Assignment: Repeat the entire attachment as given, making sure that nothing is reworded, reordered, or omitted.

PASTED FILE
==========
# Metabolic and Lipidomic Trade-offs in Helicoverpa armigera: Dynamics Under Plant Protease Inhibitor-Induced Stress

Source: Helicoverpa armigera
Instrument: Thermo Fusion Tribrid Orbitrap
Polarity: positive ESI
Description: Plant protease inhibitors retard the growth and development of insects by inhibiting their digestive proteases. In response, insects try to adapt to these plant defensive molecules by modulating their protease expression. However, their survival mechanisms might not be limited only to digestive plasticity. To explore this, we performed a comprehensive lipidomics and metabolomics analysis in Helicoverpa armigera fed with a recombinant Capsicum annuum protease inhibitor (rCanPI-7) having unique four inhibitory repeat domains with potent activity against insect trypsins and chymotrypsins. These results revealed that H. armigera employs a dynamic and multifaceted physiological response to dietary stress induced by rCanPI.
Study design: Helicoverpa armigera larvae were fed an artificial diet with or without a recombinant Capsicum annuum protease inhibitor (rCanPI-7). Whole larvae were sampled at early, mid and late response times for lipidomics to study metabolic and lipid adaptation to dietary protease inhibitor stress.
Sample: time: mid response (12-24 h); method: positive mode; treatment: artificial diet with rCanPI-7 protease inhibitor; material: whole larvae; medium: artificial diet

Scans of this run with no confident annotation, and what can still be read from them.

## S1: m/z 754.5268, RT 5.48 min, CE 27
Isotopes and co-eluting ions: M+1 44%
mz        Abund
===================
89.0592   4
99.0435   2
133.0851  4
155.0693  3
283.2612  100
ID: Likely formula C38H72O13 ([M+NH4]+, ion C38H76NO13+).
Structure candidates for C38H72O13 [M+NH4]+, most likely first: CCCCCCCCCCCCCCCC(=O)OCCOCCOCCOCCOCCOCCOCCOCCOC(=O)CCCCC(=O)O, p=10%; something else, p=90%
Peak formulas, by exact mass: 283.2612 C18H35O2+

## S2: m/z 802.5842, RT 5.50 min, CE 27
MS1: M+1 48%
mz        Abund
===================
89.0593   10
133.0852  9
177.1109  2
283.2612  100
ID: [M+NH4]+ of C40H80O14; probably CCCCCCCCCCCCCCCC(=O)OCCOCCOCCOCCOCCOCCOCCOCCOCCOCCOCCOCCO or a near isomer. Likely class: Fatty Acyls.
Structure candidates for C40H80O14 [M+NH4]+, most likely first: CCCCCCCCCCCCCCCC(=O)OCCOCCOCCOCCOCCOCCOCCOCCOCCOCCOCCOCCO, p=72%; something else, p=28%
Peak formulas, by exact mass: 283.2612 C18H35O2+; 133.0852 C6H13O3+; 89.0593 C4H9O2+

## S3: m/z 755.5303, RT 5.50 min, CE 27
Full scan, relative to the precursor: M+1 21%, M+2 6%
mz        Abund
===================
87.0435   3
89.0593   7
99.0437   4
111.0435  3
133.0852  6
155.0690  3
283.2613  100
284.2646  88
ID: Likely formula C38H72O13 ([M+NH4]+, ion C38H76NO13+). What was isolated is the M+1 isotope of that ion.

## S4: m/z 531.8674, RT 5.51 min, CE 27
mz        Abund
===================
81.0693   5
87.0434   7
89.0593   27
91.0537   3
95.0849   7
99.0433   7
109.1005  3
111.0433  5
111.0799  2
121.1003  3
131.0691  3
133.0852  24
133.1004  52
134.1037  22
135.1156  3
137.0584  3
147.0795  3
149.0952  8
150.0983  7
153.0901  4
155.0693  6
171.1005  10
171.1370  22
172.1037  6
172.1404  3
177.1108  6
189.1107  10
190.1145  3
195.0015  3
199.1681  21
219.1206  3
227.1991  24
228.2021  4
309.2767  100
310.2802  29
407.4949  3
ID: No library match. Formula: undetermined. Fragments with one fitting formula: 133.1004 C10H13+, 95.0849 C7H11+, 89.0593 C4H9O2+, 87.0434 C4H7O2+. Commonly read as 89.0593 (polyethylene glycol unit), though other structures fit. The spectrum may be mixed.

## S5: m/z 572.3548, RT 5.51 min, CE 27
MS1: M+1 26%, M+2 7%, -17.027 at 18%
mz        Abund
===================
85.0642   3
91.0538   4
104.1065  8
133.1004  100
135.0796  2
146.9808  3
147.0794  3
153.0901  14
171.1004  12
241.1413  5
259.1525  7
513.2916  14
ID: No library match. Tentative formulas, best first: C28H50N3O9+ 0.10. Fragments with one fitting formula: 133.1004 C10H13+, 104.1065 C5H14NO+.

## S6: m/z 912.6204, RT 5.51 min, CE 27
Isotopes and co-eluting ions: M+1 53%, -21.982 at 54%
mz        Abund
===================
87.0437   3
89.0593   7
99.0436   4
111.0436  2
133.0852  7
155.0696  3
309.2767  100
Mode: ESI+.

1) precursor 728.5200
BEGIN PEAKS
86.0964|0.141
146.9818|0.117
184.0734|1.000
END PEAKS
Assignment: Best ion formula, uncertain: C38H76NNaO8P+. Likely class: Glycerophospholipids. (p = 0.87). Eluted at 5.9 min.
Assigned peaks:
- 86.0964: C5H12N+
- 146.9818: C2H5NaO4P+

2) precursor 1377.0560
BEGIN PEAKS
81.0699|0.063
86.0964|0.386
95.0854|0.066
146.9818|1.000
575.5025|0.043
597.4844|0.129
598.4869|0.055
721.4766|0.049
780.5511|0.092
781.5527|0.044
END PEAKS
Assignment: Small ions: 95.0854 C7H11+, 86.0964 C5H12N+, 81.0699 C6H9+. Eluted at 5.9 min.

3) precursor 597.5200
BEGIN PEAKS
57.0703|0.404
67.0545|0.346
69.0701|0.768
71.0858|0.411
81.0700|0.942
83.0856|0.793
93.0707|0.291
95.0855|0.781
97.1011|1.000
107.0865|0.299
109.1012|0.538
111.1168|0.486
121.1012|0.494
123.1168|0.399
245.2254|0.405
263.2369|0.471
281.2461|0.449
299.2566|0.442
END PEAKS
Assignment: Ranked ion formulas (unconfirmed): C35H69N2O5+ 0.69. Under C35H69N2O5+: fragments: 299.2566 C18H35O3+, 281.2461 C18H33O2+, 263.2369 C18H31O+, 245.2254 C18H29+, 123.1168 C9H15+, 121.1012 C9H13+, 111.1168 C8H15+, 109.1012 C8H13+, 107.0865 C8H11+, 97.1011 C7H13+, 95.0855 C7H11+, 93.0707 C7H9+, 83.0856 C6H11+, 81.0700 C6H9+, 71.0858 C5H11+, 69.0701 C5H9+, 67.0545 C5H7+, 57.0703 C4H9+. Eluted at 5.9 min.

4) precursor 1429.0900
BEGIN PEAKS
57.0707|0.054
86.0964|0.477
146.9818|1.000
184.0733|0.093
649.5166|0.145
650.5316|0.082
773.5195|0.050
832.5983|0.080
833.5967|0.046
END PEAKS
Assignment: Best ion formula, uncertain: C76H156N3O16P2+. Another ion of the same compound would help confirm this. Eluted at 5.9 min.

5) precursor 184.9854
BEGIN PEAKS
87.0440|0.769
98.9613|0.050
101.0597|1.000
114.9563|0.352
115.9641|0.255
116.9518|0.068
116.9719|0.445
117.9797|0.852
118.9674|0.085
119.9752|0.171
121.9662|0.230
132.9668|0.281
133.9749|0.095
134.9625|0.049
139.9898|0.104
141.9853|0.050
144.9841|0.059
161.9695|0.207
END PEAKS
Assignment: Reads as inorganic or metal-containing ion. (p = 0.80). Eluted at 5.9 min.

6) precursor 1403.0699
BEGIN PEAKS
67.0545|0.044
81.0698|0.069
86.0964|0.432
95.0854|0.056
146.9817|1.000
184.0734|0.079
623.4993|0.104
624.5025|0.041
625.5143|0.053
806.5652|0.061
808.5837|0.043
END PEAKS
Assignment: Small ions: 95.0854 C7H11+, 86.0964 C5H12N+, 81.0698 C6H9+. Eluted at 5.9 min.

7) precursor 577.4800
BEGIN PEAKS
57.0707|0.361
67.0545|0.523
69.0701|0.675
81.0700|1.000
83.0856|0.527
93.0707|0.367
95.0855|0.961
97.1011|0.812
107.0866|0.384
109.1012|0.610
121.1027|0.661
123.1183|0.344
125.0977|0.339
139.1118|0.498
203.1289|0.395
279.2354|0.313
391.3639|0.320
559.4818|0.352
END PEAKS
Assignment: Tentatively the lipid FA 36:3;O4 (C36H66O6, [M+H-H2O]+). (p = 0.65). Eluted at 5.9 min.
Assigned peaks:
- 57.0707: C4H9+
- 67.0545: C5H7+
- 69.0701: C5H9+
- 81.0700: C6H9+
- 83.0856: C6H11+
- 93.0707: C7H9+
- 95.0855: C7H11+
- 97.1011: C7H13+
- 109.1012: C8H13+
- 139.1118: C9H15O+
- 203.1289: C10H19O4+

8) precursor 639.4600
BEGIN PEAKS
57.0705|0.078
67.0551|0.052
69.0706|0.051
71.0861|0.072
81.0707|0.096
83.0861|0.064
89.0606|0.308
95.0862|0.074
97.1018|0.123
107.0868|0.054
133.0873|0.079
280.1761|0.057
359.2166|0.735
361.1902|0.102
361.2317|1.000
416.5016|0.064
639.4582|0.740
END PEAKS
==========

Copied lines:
# Metabolic and Lipidomic Trade-offs in Helicoverpa armigera: Dynamics Under Plant Protease Inhibitor-Induced Stress

Source: Helicoverpa armigera
Instrument: Thermo Fusion Tribrid Orbitrap
Polarity: positive ESI
Description: Plant protease inhibitors retard the growth and development of insects by inhibiting their digestive proteases. In response, insects try to adapt to these plant defensive molecules by modulating their protease expression. However, their survival mechanisms might not be limited only to digestive plasticity. To explore this, we performed a comprehensive lipidomics and metabolomics analysis in Helicoverpa armigera fed with a recombinant Capsicum annuum protease inhibitor (rCanPI-7) having unique four inhibitory repeat domains with potent activity against insect trypsins and chymotrypsins. These results revealed that H. armigera employs a dynamic and multifaceted physiological response to dietary stress induced by rCanPI.
Study design: Helicoverpa armigera larvae were fed an artificial diet with or without a recombinant Capsicum annuum protease inhibitor (rCanPI-7). Whole larvae were sampled at early, mid and late response times for lipidomics to study metabolic and lipid adaptation to dietary protease inhibitor stress.
Sample: time: mid response (12-24 h); method: positive mode; treatment: artificial diet with rCanPI-7 protease inhibitor; material: whole larvae; medium: artificial diet

Scans of this run with no confident annotation, and what can still be read from them.

## S1: m/z 754.5268, RT 5.48 min, CE 27
Isotopes and co-eluting ions: M+1 44%
mz        Abund
===================
89.0592   4
99.0435   2
133.0851  4
155.0693  3
283.2612  100
ID: Likely formula C38H72O13 ([M+NH4]+, ion C38H76NO13+).
Structure candidates for C38H72O13 [M+NH4]+, most likely first: CCCCCCCCCCCCCCCC(=O)OCCOCCOCCOCCOCCOCCOCCOCCOC(=O)CCCCC(=O)O, p=10%; something else, p=90%
Peak formulas, by exact mass: 283.2612 C18H35O2+

## S2: m/z 802.5842, RT 5.50 min, CE 27
MS1: M+1 48%
mz        Abund
===================
89.0593   10
133.0852  9
177.1109  2
283.2612  100
ID: [M+NH4]+ of C40H80O14; probably CCCCCCCCCCCCCCCC(=O)OCCOCCOCCOCCOCCOCCOCCOCCOCCOCCOCCOCCO or a near isomer. Likely class: Fatty Acyls.
Structure candidates for C40H80O14 [M+NH4]+, most likely first: CCCCCCCCCCCCCCCC(=O)OCCOCCOCCOCCOCCOCCOCCOCCOCCOCCOCCOCCO, p=72%; something else, p=28%
Peak formulas, by exact mass: 283.2612 C18H35O2+; 133.0852 C6H13O3+; 89.0593 C4H9O2+

## S3: m/z 755.5303, RT 5.50 min, CE 27
Full scan, relative to the precursor: M+1 21%, M+2 6%
mz        Abund
===================
87.0435   3
89.0593   7
99.0437   4
111.0435  3
133.0852  6
155.0690  3
283.2613  100
284.2646  88
ID: Likely formula C38H72O13 ([M+NH4]+, ion C38H76NO13+). What was isolated is the M+1 isotope of that ion.

## S4: m/z 531.8674, RT 5.51 min, CE 27
mz        Abund
===================
81.0693   5
87.0434   7
89.0593   27
91.0537   3
95.0849   7
99.0433   7
109.1005  3
111.0433  5
111.0799  2
121.1003  3
131.0691  3
133.0852  24
133.1004  52
134.1037  22
135.1156  3
137.0584  3
147.0795  3
149.0952  8
150.0983  7
153.0901  4
155.0693  6
171.1005  10
171.1370  22
172.1037  6
172.1404  3
177.1108  6
189.1107  10
190.1145  3
195.0015  3
199.1681  21
219.1206  3
227.1991  24
228.2021  4
309.2767  100
310.2802  29
407.4949  3
ID: No library match. Formula: undetermined. Fragments with one fitting formula: 133.1004 C10H13+, 95.0849 C7H11+, 89.0593 C4H9O2+, 87.0434 C4H7O2+. Commonly read as 89.0593 (polyethylene glycol unit), though other structures fit. The spectrum may be mixed.

## S5: m/z 572.3548, RT 5.51 min, CE 27
MS1: M+1 26%, M+2 7%, -17.027 at 18%
mz        Abund
===================
85.0642   3
91.0538   4
104.1065  8
133.1004  100
135.0796  2
146.9808  3
147.0794  3
153.0901  14
171.1004  12
241.1413  5
259.1525  7
513.2916  14
ID: No library match. Tentative formulas, best first: C28H50N3O9+ 0.10. Fragments with one fitting formula: 133.1004 C10H13+, 104.1065 C5H14NO+.

## S6: m/z 912.6204, RT 5.51 min, CE 27
Isotopes and co-eluting ions: M+1 53%, -21.982 at 54%
mz        Abund
===================
87.0437   3
89.0593   7
99.0436   4
111.0436  2
133.0852  7
155.0696  3
309.2767  100
Mode: ESI+.

1) precursor 728.5200
BEGIN PEAKS
86.0964|0.141
146.9818|0.117
184.0734|1.000
END PEAKS
Assignment: Best ion formula, uncertain: C38H76NNaO8P+. Likely class: Glycerophospholipids. (p = 0.87). Eluted at 5.9 min.
Assigned peaks:
- 86.0964: C5H12N+
- 146.9818: C2H5NaO4P+

2) precursor 1377.0560
BEGIN PEAKS
81.0699|0.063
86.0964|0.386
95.0854|0.066
146.9818|1.000
575.5025|0.043
597.4844|0.129
598.4869|0.055
721.4766|0.049
780.5511|0.092
781.5527|0.044
END PEAKS
Assignment: Small ions: 95.0854 C7H11+, 86.0964 C5H12N+, 81.0699 C6H9+. Eluted at 5.9 min.

3) precursor 597.5200
BEGIN PEAKS
57.0703|0.404
67.0545|0.346
69.0701|0.768
71.0858|0.411
81.0700|0.942
83.0856|0.793
93.0707|0.291
95.0855|0.781
97.1011|1.000
107.0865|0.299
109.1012|0.538
111.1168|0.486
121.1012|0.494
123.1168|0.399
245.2254|0.405
263.2369|0.471
281.2461|0.449
299.2566|0.442
END PEAKS
Assignment: Ranked ion formulas (unconfirmed): C35H69N2O5+ 0.69. Under C35H69N2O5+: fragments: 299.2566 C18H35O3+, 281.2461 C18H33O2+, 263.2369 C18H31O+, 245.2254 C18H29+, 123.1168 C9H15+, 121.1012 C9H13+, 111.1168 C8H15+, 109.1012 C8H13+, 107.0865 C8H11+, 97.1011 C7H13+, 95.0855 C7H11+, 93.0707 C7H9+, 83.0856 C6H11+, 81.0700 C6H9+, 71.0858 C5H11+, 69.0701 C5H9+, 67.0545 C5H7+, 57.0703 C4H9+. Eluted at 5.9 min.

4) precursor 1429.0900
BEGIN PEAKS
57.0707|0.054
86.0964|0.477
146.9818|1.000
184.0733|0.093
649.5166|0.145
650.5316|0.082
773.5195|0.050
832.5983|0.080
833.5967|0.046
END PEAKS
Assignment: Best ion formula, uncertain: C76H156N3O16P2+. Another ion of the same compound would help confirm this. Eluted at 5.9 min.

5) precursor 184.9854
BEGIN PEAKS
87.0440|0.769
98.9613|0.050
101.0597|1.000
114.9563|0.352
115.9641|0.255
116.9518|0.068
116.9719|0.445
117.9797|0.852
118.9674|0.085
119.9752|0.171
121.9662|0.230
132.9668|0.281
133.9749|0.095
134.9625|0.049
139.9898|0.104
141.9853|0.050
144.9841|0.059
161.9695|0.207
END PEAKS
Assignment: Reads as inorganic or metal-containing ion. (p = 0.80). Eluted at 5.9 min.

6) precursor 1403.0699
BEGIN PEAKS
67.0545|0.044
81.0698|0.069
86.0964|0.432
95.0854|0.056
146.9817|1.000
184.0734|0.079
623.4993|0.104
624.5025|0.041
625.5143|0.053
806.5652|0.061
808.5837|0.043
END PEAKS
Assignment: Small ions: 95.0854 C7H11+, 86.0964 C5H12N+, 81.0698 C6H9+. Eluted at 5.9 min.

7) precursor 577.4800
BEGIN PEAKS
57.0707|0.361
67.0545|0.523
69.0701|0.675
81.0700|1.000
83.0856|0.527
93.0707|0.367
95.0855|0.961
97.1011|0.812
107.0866|0.384
109.1012|0.610
121.1027|0.661
123.1183|0.344
125.0977|0.339
139.1118|0.498
203.1289|0.395
279.2354|0.313
391.3639|0.320
559.4818|0.352
END PEAKS
Assignment: Tentatively the lipid FA 36:3;O4 (C36H66O6, [M+H-H2O]+). (p = 0.65). Eluted at 5.9 min.
Assigned peaks:
- 57.0707: C4H9+
- 67.0545: C5H7+
- 69.0701: C5H9+
- 81.0700: C6H9+
- 83.0856: C6H11+
- 93.0707: C7H9+
- 95.0855: C7H11+
- 97.1011: C7H13+
- 109.1012: C8H13+
- 139.1118: C9H15O+
- 203.1289: C10H19O4+

8) precursor 639.4600
BEGIN PEAKS
57.0705|0.078
67.0551|0.052
69.0706|0.051
71.0861|0.072
81.0707|0.096
83.0861|0.064
89.0606|0.308
95.0862|0.074
97.1018|0.123
107.0868|0.054
133.0873|0.079
280.1761|0.057
359.2166|0.735
361.1902|0.102
361.2317|1.000
416.5016|0.064
639.4582|0.740
END PEAKS